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Dog with glaucoma

Glaucoma in Dogs

4 min read

Glaucoma in dogs is a painful condition which can lead to blindness. Early detection is key to ensuring the best outcome for your pet, which is why we’ve created this guide to tell you all about the signs to look out for and the treatment options currently available.

 

What is glaucoma in dogs?

Glaucoma is a condition in which pressure builds up inside the eye, causing pain and vision loss. Basically, the reason why this happens is that there’s too much fluid in the front part of the eye. In a healthy eye, this fluid is produced at the same rate that it’s drained away. In glaucoma, the drainage system gets obstructed in some way, meaning that pressure builds up.

This excessive pressure damages the optic nerve – which is responsible for relaying visual information from the eye to the brain – as well as the retina. All of this means that glaucoma in dogs can lead to poor eyesight and pain. The condition is more common in older dogs.

 

What causes glaucoma in dogs?

There are two different types of glaucoma in dogs: primary and secondary. Primary glaucoma is generally inherited and is most common in certain breeds such as Basset Hounds, Cocker Spaniels, Shiba Inus, Huskies, Chow Chows and Shar Peis. With primary glaucoma, it’s important to understand that if one eye is affected, it’s highly likely the other one will be too.

Dog with glaucoma vet`s check

Secondary glaucoma, on the other hand, is caused by inflammation inside the eye. This may be a result of injury or disease to the eye itself such as bleeding from blunt-force trauma, retinal detachment, tumours, infections, cataracts or lens displacement. With secondary glaucoma, the condition may just occur in the one eye.

Symptoms of glaucoma in dogs

The symptoms of glaucoma in dogs need to be caught early on in order to prevent further damage and save the eye. Here’s what you should look out for:

  • Cloudy eye – may be foggy or hazy with a blue tinge.
  • Redness – from congestion of blood vessels around the eye.
  • Pupil dilation.
  • Loss of vision – you might notice your dog being clumsier than usual, perhaps bumping into things.
  • Lethargy – your dog may appear generally depressed or less enthusiastic about going out for walks.
  • Squinting or blinking more often.
  • Watery eye discharge.
  • Eye pain – your dog may flinch or turn away if you touch that side of their head.

The above symptoms of glaucoma in dogs can come on rapidly, so if you notice them, be sure to take your dog to the vet as soon as possible.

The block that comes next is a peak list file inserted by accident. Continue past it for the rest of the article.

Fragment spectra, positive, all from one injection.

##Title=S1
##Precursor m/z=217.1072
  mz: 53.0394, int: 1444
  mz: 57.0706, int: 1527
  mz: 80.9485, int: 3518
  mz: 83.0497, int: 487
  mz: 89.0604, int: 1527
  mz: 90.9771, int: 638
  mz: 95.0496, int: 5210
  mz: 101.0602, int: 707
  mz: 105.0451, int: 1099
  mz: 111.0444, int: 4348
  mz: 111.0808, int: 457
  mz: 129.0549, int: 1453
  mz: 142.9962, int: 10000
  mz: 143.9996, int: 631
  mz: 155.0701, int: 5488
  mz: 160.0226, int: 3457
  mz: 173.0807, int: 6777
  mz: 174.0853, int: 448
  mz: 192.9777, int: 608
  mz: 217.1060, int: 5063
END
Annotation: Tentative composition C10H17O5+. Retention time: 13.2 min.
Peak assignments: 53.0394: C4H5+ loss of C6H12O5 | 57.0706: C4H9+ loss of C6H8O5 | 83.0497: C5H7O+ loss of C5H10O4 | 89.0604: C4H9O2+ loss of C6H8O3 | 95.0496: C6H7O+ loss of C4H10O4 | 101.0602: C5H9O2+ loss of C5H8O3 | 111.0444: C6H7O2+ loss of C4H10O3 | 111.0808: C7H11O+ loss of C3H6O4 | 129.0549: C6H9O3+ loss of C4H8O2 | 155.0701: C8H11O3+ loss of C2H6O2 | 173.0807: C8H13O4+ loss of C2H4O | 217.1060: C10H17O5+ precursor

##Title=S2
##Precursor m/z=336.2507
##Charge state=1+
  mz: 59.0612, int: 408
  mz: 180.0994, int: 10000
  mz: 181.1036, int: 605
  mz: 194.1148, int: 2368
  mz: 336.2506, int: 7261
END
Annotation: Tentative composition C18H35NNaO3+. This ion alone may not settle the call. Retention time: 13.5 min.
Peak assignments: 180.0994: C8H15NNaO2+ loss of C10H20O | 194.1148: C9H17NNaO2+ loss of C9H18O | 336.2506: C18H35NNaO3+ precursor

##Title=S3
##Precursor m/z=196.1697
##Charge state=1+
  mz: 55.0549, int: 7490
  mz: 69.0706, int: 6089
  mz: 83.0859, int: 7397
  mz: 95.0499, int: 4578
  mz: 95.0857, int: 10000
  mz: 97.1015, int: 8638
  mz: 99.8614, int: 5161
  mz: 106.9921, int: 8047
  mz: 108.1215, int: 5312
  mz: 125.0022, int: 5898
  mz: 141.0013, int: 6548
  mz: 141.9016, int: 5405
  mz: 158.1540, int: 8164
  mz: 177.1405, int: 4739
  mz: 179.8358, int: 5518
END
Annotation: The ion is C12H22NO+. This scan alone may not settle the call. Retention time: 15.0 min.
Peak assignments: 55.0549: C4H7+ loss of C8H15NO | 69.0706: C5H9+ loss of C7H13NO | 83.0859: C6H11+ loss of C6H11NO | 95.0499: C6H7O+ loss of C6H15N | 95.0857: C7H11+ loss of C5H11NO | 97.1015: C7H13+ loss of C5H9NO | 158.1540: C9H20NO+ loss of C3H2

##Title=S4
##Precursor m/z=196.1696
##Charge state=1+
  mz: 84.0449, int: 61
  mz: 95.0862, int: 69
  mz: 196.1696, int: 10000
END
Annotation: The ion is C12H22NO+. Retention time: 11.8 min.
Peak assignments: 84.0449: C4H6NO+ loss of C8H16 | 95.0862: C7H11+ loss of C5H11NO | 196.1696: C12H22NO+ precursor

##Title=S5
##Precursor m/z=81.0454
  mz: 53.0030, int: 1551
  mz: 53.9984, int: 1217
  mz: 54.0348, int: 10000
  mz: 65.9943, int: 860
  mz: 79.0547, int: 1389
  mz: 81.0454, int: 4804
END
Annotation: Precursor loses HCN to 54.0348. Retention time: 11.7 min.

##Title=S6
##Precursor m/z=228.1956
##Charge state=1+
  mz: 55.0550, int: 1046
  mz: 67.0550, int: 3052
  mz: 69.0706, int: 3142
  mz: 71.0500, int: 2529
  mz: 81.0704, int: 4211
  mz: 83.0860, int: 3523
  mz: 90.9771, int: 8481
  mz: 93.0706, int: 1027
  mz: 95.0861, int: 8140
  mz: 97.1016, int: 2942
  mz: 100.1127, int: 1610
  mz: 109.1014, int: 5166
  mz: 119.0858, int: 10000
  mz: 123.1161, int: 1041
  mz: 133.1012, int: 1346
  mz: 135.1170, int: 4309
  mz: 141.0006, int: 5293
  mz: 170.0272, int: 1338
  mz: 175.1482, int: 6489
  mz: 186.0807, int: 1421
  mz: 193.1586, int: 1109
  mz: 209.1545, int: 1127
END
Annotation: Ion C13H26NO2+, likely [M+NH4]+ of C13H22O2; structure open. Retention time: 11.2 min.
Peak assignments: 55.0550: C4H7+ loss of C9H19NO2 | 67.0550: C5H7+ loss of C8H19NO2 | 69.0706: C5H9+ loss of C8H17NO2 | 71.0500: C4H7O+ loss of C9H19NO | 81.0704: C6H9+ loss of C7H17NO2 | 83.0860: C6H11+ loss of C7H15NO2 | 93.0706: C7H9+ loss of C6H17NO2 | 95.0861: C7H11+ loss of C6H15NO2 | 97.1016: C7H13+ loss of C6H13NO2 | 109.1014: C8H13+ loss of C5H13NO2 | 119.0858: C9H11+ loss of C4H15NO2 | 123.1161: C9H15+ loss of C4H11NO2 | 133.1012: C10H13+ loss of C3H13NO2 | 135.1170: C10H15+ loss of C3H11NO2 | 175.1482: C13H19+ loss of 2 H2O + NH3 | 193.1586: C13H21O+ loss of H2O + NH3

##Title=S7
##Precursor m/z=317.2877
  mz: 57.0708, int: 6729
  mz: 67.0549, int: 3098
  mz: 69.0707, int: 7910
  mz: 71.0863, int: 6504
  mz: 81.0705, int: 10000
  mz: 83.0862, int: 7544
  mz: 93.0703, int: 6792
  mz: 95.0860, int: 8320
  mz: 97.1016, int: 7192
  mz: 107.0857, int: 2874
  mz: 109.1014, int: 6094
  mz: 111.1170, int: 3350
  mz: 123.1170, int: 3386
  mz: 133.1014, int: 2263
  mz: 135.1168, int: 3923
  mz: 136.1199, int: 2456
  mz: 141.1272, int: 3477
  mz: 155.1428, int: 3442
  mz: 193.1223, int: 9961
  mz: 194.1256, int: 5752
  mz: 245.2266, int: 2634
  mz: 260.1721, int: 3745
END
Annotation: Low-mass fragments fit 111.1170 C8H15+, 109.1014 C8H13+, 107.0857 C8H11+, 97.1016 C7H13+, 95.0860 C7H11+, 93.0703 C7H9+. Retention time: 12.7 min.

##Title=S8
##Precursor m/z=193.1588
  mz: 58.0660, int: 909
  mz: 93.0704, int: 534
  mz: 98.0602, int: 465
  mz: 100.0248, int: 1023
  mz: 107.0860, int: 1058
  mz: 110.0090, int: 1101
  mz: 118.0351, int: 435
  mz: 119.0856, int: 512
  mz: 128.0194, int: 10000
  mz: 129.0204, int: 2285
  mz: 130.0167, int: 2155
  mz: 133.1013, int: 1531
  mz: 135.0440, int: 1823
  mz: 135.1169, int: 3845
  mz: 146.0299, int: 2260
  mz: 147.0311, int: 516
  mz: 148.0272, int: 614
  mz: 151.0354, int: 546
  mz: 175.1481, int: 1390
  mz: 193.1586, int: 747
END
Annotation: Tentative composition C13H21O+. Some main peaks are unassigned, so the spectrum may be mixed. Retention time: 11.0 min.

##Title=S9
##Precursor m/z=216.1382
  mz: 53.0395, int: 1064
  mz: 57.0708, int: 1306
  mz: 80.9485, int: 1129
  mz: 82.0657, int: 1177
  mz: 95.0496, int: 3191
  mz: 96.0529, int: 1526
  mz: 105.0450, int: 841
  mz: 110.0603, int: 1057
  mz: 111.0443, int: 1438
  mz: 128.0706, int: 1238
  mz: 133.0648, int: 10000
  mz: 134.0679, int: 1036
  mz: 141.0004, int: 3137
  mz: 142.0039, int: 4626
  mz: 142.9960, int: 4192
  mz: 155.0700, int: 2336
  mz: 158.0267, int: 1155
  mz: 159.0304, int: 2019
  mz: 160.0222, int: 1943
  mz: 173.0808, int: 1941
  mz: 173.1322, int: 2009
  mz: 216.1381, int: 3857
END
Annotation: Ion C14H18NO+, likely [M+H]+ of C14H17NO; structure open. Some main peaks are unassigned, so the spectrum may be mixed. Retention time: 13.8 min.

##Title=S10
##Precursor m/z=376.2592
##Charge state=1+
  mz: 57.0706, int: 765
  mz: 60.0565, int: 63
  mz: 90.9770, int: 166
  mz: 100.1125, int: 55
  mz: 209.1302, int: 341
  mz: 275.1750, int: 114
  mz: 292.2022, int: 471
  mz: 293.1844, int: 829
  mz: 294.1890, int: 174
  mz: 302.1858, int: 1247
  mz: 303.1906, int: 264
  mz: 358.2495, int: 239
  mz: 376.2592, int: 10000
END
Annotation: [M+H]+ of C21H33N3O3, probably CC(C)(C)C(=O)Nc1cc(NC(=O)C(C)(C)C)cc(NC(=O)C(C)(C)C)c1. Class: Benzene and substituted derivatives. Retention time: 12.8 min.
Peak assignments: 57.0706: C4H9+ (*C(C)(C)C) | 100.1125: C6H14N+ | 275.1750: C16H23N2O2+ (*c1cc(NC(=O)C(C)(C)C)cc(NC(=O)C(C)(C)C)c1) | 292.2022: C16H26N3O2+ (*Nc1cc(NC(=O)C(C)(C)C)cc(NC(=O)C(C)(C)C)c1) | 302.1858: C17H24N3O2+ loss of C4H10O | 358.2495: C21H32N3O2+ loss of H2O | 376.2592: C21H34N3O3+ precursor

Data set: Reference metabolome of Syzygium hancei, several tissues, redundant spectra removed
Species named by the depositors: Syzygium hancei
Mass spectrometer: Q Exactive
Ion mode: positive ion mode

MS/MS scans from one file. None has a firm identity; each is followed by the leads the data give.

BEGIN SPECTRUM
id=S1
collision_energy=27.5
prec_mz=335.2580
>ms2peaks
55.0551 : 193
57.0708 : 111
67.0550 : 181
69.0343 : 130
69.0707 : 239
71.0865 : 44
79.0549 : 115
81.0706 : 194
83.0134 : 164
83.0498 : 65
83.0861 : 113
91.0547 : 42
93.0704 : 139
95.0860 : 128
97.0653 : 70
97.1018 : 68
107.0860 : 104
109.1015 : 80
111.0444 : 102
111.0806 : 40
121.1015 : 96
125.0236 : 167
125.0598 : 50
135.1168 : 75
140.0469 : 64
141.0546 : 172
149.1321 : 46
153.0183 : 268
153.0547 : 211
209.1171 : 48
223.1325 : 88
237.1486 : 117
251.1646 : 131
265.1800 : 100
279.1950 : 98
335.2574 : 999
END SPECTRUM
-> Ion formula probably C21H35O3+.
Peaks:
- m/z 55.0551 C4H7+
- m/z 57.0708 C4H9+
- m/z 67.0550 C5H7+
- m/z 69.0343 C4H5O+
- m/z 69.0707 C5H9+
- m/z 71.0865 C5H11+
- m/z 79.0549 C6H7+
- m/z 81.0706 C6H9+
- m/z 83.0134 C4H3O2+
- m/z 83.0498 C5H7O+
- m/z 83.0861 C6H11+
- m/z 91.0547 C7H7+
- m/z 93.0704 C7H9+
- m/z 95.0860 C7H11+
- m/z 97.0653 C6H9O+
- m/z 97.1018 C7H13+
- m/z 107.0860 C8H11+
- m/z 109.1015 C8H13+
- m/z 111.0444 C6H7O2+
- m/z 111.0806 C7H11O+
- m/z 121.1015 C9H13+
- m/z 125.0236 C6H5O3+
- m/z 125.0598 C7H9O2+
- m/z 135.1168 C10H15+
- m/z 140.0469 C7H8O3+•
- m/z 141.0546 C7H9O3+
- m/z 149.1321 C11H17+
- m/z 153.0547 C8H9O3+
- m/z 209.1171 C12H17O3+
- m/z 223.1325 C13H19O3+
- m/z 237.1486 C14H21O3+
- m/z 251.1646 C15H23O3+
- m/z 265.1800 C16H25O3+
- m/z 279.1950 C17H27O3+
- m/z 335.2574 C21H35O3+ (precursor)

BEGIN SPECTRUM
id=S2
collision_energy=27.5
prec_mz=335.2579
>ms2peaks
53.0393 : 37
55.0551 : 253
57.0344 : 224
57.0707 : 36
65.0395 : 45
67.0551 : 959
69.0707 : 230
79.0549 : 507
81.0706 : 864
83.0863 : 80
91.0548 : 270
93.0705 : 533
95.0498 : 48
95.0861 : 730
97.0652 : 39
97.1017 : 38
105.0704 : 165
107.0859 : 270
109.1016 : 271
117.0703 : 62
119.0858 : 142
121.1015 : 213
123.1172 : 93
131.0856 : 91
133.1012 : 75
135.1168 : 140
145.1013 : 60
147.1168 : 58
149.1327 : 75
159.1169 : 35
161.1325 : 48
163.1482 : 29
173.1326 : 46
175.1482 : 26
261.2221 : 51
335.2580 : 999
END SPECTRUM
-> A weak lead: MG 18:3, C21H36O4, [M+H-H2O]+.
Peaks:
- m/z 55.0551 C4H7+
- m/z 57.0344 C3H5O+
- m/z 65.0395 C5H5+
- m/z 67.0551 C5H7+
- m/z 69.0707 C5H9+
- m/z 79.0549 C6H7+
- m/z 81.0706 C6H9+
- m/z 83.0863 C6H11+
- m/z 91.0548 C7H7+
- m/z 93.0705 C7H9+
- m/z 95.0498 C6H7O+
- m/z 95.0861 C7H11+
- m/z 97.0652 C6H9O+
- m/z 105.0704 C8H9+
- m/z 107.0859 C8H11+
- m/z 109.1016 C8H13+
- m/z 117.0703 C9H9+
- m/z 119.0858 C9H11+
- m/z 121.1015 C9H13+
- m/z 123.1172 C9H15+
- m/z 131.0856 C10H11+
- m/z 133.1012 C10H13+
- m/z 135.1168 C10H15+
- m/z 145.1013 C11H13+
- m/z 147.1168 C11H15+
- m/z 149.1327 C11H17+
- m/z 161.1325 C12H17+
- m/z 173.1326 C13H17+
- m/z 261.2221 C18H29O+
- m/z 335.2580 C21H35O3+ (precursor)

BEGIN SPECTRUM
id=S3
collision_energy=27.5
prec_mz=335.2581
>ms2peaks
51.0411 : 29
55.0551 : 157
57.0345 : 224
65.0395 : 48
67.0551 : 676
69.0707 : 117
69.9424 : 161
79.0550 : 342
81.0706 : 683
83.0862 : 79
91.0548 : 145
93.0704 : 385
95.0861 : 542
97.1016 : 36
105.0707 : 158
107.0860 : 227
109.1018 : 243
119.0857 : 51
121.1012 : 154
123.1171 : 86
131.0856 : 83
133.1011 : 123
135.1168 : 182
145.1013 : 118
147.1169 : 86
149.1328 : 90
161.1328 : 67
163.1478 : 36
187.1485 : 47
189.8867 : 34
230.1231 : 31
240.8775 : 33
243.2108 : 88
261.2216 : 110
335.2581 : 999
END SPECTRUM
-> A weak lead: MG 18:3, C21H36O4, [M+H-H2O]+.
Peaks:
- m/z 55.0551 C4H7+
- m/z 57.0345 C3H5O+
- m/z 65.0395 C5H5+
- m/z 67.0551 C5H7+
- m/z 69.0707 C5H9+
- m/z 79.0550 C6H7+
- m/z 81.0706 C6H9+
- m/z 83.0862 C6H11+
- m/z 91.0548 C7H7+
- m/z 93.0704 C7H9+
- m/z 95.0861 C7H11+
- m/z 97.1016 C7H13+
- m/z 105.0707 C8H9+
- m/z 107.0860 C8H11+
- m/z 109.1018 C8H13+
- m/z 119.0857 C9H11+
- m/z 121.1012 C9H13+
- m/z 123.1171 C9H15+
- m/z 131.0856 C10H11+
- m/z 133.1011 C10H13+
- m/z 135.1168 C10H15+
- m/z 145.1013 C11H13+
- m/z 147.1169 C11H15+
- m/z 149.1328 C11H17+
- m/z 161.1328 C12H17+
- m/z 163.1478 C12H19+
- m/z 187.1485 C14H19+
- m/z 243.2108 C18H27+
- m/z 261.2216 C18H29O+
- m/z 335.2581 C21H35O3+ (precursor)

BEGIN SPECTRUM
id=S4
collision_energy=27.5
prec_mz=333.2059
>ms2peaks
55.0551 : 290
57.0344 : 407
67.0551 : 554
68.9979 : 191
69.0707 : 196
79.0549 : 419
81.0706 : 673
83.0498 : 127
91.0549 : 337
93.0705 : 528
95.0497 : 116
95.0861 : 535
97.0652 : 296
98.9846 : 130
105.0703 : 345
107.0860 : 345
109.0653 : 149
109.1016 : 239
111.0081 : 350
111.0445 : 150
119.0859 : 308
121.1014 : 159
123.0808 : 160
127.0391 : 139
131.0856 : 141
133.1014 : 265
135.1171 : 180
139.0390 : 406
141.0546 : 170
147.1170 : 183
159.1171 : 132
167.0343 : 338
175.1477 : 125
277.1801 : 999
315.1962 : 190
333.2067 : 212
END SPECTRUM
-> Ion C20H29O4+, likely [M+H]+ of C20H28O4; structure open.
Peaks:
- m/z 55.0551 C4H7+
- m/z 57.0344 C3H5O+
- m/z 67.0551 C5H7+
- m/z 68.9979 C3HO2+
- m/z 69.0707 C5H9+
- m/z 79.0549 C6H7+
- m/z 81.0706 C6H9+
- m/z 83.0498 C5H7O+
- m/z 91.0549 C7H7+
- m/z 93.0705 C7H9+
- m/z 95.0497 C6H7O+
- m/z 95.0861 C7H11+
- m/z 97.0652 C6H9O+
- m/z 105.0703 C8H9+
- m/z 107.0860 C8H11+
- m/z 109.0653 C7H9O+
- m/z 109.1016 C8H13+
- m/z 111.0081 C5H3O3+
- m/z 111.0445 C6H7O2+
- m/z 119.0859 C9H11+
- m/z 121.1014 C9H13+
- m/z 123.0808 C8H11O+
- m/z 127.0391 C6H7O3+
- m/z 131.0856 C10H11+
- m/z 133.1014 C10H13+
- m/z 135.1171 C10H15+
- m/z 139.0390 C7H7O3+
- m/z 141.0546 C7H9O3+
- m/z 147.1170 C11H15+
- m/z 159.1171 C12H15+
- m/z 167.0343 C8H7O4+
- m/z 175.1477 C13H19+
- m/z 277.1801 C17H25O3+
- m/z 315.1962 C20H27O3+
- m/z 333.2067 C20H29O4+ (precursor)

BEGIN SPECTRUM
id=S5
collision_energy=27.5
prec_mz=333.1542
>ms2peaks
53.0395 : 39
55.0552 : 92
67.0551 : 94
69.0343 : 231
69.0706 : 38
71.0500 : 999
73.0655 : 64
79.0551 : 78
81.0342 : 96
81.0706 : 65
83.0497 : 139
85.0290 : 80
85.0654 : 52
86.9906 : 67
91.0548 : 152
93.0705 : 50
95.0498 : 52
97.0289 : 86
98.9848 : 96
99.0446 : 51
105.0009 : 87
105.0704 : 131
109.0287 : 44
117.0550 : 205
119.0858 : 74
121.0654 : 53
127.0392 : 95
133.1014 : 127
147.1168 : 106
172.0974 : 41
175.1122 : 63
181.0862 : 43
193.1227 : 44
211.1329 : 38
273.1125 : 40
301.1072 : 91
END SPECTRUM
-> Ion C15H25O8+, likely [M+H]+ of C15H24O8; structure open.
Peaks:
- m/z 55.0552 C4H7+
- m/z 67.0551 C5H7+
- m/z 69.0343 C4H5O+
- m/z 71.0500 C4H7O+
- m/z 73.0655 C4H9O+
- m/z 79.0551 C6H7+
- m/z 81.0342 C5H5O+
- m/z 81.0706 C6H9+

Diagnosing glaucoma in dogs

The first step your vet will take to diagnose glaucoma will be to test the pressure of your dog’s eye by using a device called a tonometer on the surface of the eye. While the normal pressure in a dog’s eye is between 10 and 25mmHg, the pressure in glaucoma can measure between 45 and 65mmHg, which can be extremely painful for your dog.

After your vet has diagnosed glaucoma, you may be referred to a veterinary ophthalmologist for further examination. They’ll thoroughly examine both eyes and may use gonioscopy, a technique in which a special contact lens is placed on the eye to assess the structures concerned with fluid drainage inside the eye. Another specialist technique they may use is electroretinography, which measures the response of the retina to light stimulation. This can help determine how good you can expect the vision to be with treatment.

 

Treatment for glaucoma in dogs

Sadly, there’s no universal cure for glaucoma in dogs. For primary glaucoma, it’s not possible to reverse the disease, but there are some treatment options available to reduce the pressure and make the eye more comfortable. These include medication with anti-glaucoma eye drops, or surgery to improve the fluid drainage in the eye.

Vet checking a dog's eye

For secondary glaucoma, the specific treatment required depends on the underlying cause. Your vet will determine the best treatment for your dog’s particular type of glaucoma, depending on their medical history.

It’s important to understand that if the disease is too advanced or treatment is unsuccessful, there is a possibility that your dog will become permanently blind and the eye may need to be removed if it’s causing pain. If this is the case, find out how to care for a blind dog with our guide.

 

Preventing glaucoma in dogs

You can reduce the risk of secondary glaucoma by just keeping your dog safe, avoiding potential accidents and injuries, keeping on top of any health issues and obtaining treatment for any infections as soon as possible, especially those related to the eye.

There’s nothing that can be done to prevent primary glaucoma, but there are certain eye tests that can be carried out to determine whether dogs possess any known inherited eye conditions. It’s wise to purchase your puppy from a reputable breeder, and check that there is no history of inherited conditions.

If primary glaucoma is identified in one eye, your vet may recommend medicating the other eye before signs develop, in order to protect against the development of disease.

It's important to keep an eye on your dogs eye health for any changes. Read our articles on weepy eyes in dogs or cherry eye to find out more.

That’s our guide on glaucoma in dogs. Want to learn more about other symptoms you should be on the lookout for? Find out about gastroenteritis in dogs, next.